• President
    • Gerald Davies CBE
  • Vice Presidents
    • Andrew Brace
    • DE Brierley
    • Jack Evans
    • Bob Garwood
    • Simon Gulliford
    • David Harries
    • Owain Harries
    • Dr Keith Hughes
    • Peter Jackson
    • W Hopkin Joseph
    • Gerry Latham
    • Ian Lewis
    • Byron Light
    • Greg Lock
    • Nigel Perris
    • Martyn Ryan
    • Anthony Tarr
    • Denys Thomas
    • Richard Whiting
    • John Williams
    • Nick Williams
    • Gary Witchell
  • Life Members
    • Malcolm Baker
    • Gerald Davies CBE
    • Jack Davies
    • Leighton Davies
    • Denis Evans
    • Dennis Gethin OBE
    • Wyn Oliver
  • Chairman
    • Jack Davies
  • Hon Secretary
    • Denys Thomas
  • Treasurer
    • Jon Davis
  • Vice Chairman
    • Tim Lowe
  • Match Secretary
    • Dr Keith Hughes
  • Head Coach
    • Adrian Evans
  • Executive Committee
    • Jack Davies
    • Denys Thomas
    • Jon Davis
    • Tim Lowe
    • Steve Williams
    • Adrian Evans
    • Dr Keith Hughes
    • Rhys Evans
    • Gethin Evans
    • Alun Wynne
    • Dr Brian Rees OBE
    • Wyn Hughes
    • David Williams
    • Gareth Nicholas
    • Richard Emms
    • Steve Whitehead
    • Paul Evans
    • Colin Workman
    • Bob Dyer
    • Paul Jones
    • Simon Thomas

Welsh Academicals History : A Divine Intervention

Gerald Davies CBE


At times in their history the Accies have nurtured greatness in Rugby, perhaps through friendly encouragement to a major talent in its infancy.This is the debt acknowledged here by the incomparable Gerald Davies, who describes an occasion when, for once, he was glad to be a spectator.


I cherish the Welsh Academicals and warmly embrace what they stand for. I cherish them also because they invited me, as a green student, to play for them - and in so doing helping me to understand what it was like to go on a rugby tour. The Accies gave me my first taste of touring: of the gathering spirit of camaraderie, of getting on with each other, of the need to give and take, of pulling together - if you see what I mean - so that we became a team. I travelled quite a bit after that but the first lessons were learnt and absorbed by then.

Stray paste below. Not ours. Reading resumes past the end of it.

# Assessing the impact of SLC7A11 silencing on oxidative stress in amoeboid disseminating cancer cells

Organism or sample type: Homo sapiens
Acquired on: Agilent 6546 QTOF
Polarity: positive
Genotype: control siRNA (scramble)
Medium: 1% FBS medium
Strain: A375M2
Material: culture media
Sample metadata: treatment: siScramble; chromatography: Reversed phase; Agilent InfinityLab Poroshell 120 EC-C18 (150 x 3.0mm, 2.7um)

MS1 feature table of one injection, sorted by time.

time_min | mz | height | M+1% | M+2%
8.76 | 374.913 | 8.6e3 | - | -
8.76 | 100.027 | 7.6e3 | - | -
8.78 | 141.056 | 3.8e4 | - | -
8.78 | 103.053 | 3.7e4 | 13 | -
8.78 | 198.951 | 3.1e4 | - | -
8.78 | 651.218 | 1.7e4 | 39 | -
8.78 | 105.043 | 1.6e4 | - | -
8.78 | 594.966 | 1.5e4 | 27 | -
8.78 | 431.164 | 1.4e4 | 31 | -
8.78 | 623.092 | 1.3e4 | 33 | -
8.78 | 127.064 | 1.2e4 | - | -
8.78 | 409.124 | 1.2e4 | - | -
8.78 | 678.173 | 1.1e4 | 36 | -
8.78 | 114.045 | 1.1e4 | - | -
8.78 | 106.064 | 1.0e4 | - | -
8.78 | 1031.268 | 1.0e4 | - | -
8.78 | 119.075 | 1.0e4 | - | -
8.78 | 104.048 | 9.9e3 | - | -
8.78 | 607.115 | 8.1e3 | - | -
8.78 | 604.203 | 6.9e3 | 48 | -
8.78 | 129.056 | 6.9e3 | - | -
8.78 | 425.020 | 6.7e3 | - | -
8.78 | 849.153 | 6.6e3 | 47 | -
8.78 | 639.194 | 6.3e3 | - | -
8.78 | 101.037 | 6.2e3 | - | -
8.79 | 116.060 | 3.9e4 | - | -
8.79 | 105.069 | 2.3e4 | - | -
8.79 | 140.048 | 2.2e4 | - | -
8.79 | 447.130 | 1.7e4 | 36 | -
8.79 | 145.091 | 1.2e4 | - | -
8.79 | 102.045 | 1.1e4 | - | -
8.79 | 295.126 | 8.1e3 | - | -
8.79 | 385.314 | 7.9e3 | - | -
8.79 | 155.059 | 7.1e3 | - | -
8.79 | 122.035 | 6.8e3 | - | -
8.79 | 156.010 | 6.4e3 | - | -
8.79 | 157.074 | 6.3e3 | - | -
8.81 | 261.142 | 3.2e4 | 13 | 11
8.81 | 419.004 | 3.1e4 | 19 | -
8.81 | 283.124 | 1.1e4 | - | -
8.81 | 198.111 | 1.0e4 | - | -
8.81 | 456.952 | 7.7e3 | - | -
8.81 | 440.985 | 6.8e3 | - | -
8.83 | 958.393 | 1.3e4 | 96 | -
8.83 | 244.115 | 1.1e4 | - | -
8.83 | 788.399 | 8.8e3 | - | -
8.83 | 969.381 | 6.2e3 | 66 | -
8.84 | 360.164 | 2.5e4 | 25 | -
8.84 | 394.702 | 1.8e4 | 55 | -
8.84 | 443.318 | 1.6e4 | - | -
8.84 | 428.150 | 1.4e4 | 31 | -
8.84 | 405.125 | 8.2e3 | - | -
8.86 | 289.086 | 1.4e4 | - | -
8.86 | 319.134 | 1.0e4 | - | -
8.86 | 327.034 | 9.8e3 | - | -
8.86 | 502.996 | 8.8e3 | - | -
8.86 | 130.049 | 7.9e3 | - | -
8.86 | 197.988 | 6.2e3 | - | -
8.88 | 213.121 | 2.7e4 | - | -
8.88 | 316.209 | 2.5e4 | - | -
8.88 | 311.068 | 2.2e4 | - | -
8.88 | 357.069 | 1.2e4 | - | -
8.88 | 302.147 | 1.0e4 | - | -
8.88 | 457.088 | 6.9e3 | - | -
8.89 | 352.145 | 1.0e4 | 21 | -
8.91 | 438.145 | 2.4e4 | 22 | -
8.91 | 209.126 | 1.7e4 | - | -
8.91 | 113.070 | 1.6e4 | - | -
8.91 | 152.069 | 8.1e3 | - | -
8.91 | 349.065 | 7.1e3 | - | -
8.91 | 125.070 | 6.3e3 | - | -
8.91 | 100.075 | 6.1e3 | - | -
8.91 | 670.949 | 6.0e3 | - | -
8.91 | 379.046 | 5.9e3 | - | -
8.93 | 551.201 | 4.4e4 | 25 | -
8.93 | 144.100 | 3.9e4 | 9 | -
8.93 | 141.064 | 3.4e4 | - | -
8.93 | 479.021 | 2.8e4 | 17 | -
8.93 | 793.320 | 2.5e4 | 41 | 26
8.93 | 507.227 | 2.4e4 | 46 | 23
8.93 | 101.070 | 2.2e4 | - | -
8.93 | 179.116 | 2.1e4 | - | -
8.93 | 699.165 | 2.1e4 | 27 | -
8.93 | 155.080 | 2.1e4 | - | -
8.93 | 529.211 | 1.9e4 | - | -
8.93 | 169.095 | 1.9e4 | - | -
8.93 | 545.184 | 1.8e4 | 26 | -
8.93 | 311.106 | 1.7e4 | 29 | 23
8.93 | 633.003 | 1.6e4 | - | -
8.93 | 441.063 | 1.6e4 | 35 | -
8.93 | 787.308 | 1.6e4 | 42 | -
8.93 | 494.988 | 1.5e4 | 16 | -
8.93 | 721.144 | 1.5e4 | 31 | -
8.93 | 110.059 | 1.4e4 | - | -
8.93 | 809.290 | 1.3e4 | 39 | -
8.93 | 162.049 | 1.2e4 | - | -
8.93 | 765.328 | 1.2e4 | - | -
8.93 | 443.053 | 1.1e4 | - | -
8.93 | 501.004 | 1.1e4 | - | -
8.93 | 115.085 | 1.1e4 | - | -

Perhaps, then, I ought to reminisce about the Accies way of playing Rugby; of the fun down Cornwall Way and of the running game.

But, no. There was a lesson I learned which held me in good stead for ever after. And there is one person I have been deeply indebted to ever since. But this has nothing whatsoever to do with timing the side step or refining the swerve; nothing at all to do perfecting the swing pass, of seeing the gap and of selling the perfect dummy...... although I have to admit that what I learned had something to do with a "dummy".

I very nearly became one.

No. What I learned was never, ever to believe that it was possible - however mighty the man, however convincing the voice of persuasion - to accomplish a "three man lift". Oh, no!!

In the back of the bus after the game, sitting next to a prominent - perhaps to this youngster the most prominent - Accies alickado I was stretching an ear (being the most inquisitive of students, waiting to learn about everything and everyone) to what was being gossiped about in the seat in front of us. One of the players, clearly in his maturing years, was bragging about how he could - given a pint or two - lift three men off the floor. His companion was disputing the point. They argued loudly enough for others, especially the inveterate eavesdropped behind them, to hear. Slowly but surely the web was being weaved; the nosey fly was being ensnared.

"Do you believe that one man can lift three men off the floor?" said one of them, half turning to us, his arm creeping round and engulfing the head-rest of his seat

"No, I don't," said the dupe behind.

"Well, I can", said the spider.

"Impossible", said the fly.

"Um, said my committee-man neighbour, "I think that perhaps he can. He's a big fellow."

"Oh ,come on! Three men? Off the floor? He can't. No one can do that."

"Well, perhaps he can. Give him the benefit of the doubt, shall we? said my pal - who would forever be my pal.

"Well, no," I said. "I don't believe it. In fact..." oh, dear, the fatal words were about ot be uttered: "In fact, I'd like to see such a feat for myself."

Oops. The two in front turned around in lascivious haste, kneeling on their seats looking at me with eyes wide open,, a thin smile breaking on their faces; and one of them - I do believe - licked his lipsmuch as, I fancy, Dracula does when a claret lipped damsel comes into his ken.

"Listen to me now, Gerald bach - if you never listen again, listen to this. It is better to believe this claim. He's a big strong number eight."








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